indeed...a MEMBER of an equivalence class is called a "representative". we don't need to pick these in a uniform way, but sometimes, they help illuminate the differences between the various equivalences classes.

for this example, we could pick as the "designated representative", which would tells us it comes from the level set defined by f(x,y) = a.

the other function i gave you:

g(x,y) = xy

works in much the same way, except now the level-sets are hyperbolas instead of circles.

if instead, our function was:

h(x,y) = x + y, the level-sets would be lines, instead of circles or hyperbolas.

we can do the same thing with a variety of different curve-shapes (parabolas, ellipses, squares) although finding a function that produces the level-set shape we want can take a bit of ingenuity.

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an equivalence relation (on a set S) is often defined (this is the definition you are probably using in your class) as a relation (a subset of SxS) that:

1) is reflexive (a~a, or equivalently: includes the diagonal set ΔS = {(a,a) in SxS: a in S})

2) is symmetric (if a~b then b~a, or equivalently: is symmetric about the diagonal)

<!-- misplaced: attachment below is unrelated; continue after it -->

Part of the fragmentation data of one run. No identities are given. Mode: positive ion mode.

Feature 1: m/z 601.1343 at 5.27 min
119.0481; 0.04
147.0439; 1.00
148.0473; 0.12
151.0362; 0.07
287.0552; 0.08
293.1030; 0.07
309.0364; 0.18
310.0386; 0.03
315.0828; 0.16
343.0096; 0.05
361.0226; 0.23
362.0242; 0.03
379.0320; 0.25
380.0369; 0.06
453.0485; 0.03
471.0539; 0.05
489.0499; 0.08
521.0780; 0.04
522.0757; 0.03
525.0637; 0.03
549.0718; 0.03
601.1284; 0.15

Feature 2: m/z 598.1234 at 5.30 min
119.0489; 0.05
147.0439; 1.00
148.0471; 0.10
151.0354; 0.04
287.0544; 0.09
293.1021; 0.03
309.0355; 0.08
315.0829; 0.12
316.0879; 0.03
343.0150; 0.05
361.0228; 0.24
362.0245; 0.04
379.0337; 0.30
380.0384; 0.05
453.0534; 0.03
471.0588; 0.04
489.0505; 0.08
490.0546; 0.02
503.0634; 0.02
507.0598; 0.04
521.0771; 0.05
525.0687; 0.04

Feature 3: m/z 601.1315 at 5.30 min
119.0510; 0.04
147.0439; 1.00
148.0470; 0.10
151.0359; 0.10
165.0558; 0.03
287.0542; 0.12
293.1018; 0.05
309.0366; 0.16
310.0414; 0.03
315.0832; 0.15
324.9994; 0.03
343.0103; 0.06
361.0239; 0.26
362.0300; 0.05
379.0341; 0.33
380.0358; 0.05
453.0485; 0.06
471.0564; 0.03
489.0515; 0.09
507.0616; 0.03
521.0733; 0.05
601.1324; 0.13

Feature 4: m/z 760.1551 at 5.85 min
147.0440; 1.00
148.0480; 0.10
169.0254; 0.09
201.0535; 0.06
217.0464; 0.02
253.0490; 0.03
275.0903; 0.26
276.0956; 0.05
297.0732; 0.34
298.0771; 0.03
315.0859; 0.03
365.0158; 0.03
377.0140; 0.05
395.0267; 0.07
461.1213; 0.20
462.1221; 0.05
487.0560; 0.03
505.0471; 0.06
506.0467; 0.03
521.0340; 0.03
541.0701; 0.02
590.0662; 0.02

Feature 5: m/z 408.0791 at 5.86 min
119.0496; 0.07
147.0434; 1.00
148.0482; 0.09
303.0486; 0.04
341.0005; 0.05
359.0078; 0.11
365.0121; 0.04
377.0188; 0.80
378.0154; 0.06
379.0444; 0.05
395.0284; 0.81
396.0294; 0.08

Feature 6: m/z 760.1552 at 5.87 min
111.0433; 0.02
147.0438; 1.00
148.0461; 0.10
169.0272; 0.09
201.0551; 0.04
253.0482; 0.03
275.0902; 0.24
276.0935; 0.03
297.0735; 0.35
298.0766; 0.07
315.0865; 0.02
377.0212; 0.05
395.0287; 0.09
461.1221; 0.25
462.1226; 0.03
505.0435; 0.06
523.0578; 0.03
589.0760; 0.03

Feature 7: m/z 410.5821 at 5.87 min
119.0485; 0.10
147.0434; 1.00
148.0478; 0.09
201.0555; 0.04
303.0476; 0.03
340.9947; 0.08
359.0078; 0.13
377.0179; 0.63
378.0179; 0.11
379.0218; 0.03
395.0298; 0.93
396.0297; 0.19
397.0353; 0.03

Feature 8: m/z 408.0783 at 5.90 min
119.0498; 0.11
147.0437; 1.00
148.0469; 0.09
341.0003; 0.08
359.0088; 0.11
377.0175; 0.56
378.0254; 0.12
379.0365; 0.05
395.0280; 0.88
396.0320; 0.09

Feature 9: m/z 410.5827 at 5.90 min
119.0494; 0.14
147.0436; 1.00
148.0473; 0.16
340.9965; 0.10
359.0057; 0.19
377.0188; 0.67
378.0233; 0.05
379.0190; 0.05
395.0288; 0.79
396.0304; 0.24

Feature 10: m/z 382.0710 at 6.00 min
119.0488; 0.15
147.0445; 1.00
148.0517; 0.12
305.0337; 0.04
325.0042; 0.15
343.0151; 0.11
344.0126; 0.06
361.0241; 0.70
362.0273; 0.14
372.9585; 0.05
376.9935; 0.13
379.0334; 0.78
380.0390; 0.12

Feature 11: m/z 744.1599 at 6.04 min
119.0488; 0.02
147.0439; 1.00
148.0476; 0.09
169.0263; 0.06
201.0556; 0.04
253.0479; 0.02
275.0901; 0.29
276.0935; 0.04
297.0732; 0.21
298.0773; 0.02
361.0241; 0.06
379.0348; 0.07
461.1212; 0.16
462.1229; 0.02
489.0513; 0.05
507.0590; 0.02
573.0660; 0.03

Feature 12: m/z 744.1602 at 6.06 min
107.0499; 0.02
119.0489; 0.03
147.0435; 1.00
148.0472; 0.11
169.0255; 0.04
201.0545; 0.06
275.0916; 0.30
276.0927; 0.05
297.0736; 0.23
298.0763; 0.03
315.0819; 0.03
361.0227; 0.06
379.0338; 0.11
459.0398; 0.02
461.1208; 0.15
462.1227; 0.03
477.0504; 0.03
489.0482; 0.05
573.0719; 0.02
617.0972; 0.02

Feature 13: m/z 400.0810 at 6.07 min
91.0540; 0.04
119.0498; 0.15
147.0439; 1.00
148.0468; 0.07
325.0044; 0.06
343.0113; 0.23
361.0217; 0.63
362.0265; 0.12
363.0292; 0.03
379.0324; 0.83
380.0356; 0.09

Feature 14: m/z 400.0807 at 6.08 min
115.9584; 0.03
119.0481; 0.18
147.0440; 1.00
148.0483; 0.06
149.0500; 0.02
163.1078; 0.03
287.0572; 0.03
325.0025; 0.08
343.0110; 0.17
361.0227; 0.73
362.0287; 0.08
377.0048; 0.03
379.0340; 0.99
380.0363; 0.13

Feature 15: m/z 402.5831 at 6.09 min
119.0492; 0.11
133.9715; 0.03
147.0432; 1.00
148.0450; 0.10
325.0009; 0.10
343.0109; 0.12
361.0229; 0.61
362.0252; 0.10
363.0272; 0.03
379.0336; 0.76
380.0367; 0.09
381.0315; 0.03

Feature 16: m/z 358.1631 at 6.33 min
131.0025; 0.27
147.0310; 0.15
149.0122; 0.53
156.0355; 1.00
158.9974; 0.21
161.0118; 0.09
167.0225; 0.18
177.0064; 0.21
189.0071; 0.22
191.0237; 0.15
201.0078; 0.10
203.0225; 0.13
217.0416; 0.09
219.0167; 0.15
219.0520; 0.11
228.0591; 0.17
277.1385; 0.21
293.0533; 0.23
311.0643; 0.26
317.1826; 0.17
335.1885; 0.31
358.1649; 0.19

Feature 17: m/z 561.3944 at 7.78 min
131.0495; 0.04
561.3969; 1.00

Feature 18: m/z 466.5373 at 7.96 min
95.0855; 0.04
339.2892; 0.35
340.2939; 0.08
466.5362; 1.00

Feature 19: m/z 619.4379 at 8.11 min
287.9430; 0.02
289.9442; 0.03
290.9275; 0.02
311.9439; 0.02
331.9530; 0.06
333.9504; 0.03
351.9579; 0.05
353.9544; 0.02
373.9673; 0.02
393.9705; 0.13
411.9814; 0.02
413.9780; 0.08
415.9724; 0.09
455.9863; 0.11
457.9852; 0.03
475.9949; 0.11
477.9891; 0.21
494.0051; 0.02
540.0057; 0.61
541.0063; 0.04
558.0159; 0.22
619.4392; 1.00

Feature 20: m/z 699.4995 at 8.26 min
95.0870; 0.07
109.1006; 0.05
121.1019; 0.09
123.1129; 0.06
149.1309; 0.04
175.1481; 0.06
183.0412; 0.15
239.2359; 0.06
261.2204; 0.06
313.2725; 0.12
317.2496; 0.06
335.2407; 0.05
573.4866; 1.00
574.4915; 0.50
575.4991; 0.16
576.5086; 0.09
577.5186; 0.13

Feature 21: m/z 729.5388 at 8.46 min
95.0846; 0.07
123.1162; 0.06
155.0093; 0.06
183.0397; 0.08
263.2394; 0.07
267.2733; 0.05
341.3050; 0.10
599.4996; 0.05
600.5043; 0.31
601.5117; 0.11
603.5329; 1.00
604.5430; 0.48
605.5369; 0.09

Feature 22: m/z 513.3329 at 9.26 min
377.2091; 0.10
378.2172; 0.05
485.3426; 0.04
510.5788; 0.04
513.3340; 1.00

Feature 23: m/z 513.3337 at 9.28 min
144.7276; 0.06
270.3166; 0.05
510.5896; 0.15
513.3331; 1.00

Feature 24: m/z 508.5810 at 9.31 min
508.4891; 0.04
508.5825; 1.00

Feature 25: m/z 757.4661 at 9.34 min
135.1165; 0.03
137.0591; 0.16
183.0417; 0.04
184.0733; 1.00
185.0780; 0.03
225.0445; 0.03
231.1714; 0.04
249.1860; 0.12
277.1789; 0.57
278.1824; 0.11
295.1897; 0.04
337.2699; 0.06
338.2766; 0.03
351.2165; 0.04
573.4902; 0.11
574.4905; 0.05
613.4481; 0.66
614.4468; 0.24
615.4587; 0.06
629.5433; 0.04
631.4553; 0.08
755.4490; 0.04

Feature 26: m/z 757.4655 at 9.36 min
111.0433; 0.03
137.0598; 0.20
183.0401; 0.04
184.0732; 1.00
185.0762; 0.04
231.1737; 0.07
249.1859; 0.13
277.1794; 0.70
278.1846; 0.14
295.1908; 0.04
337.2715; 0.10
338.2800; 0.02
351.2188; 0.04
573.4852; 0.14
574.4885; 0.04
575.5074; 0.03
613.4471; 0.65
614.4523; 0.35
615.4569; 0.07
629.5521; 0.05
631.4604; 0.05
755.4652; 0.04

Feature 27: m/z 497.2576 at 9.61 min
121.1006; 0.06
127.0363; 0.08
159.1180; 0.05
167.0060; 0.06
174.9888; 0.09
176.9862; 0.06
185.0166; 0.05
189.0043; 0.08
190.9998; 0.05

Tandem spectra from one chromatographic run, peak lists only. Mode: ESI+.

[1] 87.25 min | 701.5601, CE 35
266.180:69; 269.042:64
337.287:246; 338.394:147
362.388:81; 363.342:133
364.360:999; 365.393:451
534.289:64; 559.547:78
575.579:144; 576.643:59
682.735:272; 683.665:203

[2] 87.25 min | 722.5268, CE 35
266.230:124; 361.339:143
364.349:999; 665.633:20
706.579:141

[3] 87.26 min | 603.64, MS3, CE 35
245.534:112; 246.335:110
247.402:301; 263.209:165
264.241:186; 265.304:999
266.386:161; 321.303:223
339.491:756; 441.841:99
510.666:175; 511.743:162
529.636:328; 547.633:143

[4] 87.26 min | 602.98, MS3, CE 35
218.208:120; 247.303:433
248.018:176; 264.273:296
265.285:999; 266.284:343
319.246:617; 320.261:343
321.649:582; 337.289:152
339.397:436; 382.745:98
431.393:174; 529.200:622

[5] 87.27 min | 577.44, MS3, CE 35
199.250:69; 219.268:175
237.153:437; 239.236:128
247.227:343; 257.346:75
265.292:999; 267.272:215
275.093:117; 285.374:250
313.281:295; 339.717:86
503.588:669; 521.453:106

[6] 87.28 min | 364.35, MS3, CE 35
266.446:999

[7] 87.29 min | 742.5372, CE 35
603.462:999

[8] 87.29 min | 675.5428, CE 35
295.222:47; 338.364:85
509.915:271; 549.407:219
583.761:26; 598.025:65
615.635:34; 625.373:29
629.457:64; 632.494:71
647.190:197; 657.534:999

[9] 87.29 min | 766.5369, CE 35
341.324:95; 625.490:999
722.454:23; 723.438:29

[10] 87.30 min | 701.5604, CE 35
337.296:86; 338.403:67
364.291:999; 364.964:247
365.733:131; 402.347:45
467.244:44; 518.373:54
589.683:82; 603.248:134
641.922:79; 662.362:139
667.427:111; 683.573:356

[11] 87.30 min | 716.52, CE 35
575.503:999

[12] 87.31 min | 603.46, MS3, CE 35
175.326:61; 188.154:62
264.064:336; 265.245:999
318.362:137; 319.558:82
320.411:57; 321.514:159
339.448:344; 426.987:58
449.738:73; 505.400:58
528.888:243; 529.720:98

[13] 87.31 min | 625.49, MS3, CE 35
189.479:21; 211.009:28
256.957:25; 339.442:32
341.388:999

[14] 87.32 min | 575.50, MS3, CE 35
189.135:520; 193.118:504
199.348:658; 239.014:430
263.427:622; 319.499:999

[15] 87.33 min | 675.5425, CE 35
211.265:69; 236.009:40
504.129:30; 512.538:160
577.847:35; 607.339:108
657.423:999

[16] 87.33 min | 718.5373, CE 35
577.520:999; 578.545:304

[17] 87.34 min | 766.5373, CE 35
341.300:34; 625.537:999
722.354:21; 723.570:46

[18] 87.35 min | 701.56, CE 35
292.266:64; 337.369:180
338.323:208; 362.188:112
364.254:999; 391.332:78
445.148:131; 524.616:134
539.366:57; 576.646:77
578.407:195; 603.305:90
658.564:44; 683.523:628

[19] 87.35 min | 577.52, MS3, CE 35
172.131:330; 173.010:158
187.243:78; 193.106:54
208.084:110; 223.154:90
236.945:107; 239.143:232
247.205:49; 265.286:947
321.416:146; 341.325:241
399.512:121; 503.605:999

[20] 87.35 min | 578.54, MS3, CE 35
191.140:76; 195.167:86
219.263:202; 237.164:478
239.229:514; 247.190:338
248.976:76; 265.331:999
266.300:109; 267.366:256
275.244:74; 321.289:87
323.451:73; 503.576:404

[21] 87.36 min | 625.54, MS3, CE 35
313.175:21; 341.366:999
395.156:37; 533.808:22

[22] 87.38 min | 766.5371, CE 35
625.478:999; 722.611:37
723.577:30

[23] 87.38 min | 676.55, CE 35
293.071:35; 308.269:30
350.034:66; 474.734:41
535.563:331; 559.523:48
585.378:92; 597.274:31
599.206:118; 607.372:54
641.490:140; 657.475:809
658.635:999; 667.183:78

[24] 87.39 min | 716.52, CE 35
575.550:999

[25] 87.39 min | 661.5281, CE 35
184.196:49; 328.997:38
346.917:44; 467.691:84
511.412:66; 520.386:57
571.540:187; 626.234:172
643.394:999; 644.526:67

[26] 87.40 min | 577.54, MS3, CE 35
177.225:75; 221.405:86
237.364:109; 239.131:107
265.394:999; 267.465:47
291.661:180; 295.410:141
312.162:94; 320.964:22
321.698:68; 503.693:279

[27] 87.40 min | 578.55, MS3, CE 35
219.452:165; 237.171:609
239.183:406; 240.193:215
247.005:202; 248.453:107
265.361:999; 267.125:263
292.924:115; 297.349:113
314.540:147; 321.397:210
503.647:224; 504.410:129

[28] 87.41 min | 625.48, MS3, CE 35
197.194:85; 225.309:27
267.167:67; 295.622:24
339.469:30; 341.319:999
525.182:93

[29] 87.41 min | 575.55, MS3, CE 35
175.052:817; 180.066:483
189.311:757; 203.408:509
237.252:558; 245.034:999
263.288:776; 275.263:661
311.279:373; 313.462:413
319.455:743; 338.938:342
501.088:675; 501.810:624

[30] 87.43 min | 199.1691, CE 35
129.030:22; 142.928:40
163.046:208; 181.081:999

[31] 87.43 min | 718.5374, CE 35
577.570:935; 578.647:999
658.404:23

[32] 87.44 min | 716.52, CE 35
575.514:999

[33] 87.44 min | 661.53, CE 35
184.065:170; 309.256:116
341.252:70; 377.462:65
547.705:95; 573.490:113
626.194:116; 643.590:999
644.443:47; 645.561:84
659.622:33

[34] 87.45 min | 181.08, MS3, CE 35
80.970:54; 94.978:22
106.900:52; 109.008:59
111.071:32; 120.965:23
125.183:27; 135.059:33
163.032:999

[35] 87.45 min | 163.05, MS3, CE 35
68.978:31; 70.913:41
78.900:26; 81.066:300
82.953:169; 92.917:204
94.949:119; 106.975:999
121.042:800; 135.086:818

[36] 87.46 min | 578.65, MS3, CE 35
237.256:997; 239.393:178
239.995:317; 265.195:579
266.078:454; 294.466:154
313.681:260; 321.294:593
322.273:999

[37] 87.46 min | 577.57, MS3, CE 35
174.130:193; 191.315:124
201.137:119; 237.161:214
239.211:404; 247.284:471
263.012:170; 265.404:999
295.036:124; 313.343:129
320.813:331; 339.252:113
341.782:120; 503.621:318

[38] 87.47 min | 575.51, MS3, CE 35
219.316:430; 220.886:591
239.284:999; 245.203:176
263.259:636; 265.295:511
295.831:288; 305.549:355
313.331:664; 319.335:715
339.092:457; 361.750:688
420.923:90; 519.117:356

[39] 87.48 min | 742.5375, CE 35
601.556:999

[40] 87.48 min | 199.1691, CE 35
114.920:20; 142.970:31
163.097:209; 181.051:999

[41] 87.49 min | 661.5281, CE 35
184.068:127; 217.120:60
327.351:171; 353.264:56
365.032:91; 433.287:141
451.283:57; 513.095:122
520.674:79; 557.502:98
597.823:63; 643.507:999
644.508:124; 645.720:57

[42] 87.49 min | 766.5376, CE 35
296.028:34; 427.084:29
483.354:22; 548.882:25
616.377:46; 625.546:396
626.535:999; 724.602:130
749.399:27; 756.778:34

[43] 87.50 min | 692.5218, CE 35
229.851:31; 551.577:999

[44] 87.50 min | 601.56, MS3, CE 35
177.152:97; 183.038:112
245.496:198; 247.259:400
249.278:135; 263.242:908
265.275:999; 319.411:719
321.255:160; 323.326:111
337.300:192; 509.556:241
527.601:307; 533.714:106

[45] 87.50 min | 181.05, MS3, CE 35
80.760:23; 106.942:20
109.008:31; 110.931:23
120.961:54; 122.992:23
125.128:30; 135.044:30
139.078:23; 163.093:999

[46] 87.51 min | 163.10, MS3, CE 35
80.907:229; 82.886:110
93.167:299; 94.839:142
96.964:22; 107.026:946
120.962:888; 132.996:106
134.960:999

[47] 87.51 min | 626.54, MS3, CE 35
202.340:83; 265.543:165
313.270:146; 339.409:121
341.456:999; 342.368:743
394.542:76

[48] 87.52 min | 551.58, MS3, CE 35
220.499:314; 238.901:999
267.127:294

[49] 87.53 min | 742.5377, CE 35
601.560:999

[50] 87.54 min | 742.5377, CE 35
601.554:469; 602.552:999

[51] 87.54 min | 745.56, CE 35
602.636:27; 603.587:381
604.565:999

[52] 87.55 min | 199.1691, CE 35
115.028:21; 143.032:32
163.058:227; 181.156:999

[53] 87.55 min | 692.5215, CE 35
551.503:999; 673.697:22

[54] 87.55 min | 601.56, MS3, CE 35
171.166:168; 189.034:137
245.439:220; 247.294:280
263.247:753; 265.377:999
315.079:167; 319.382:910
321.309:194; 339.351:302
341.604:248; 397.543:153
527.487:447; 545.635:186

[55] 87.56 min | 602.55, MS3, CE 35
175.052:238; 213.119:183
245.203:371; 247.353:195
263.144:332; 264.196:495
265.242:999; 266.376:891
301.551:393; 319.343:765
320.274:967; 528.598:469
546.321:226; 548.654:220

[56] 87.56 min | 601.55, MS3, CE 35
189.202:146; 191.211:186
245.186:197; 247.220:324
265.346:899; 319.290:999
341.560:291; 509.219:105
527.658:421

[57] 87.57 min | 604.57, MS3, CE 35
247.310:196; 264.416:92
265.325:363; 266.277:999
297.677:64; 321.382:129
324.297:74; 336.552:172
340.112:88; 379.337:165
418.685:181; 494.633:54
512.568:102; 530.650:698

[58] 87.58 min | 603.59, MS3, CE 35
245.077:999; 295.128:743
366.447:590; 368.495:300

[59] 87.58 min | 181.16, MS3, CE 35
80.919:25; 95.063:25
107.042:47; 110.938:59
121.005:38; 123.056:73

3) is transitive (if a~b and b~c, then a~c, equivalently: the triangle of points (a,b),(b,c),(a,c) is in ~)

but there is another way of looking at equivalence relations on S: as PARTITIONS of S. so even though a relation may not LOOK like an equivalence relation, if it chops up the set S into disjoint pieces, its an equivalence.

the general idea is "all elements of an equivalent class share some property, so it doesn't matter which one we use". for our good old friend (this is also known as "the square of the distance from the origin function") if two elements are in the same equivalence class, we know they both lie on the same circle (centered at the origin). so if all we want to do is pick "some point" a fixed distance from the origin, any representative from the equivalence class is as good as any other.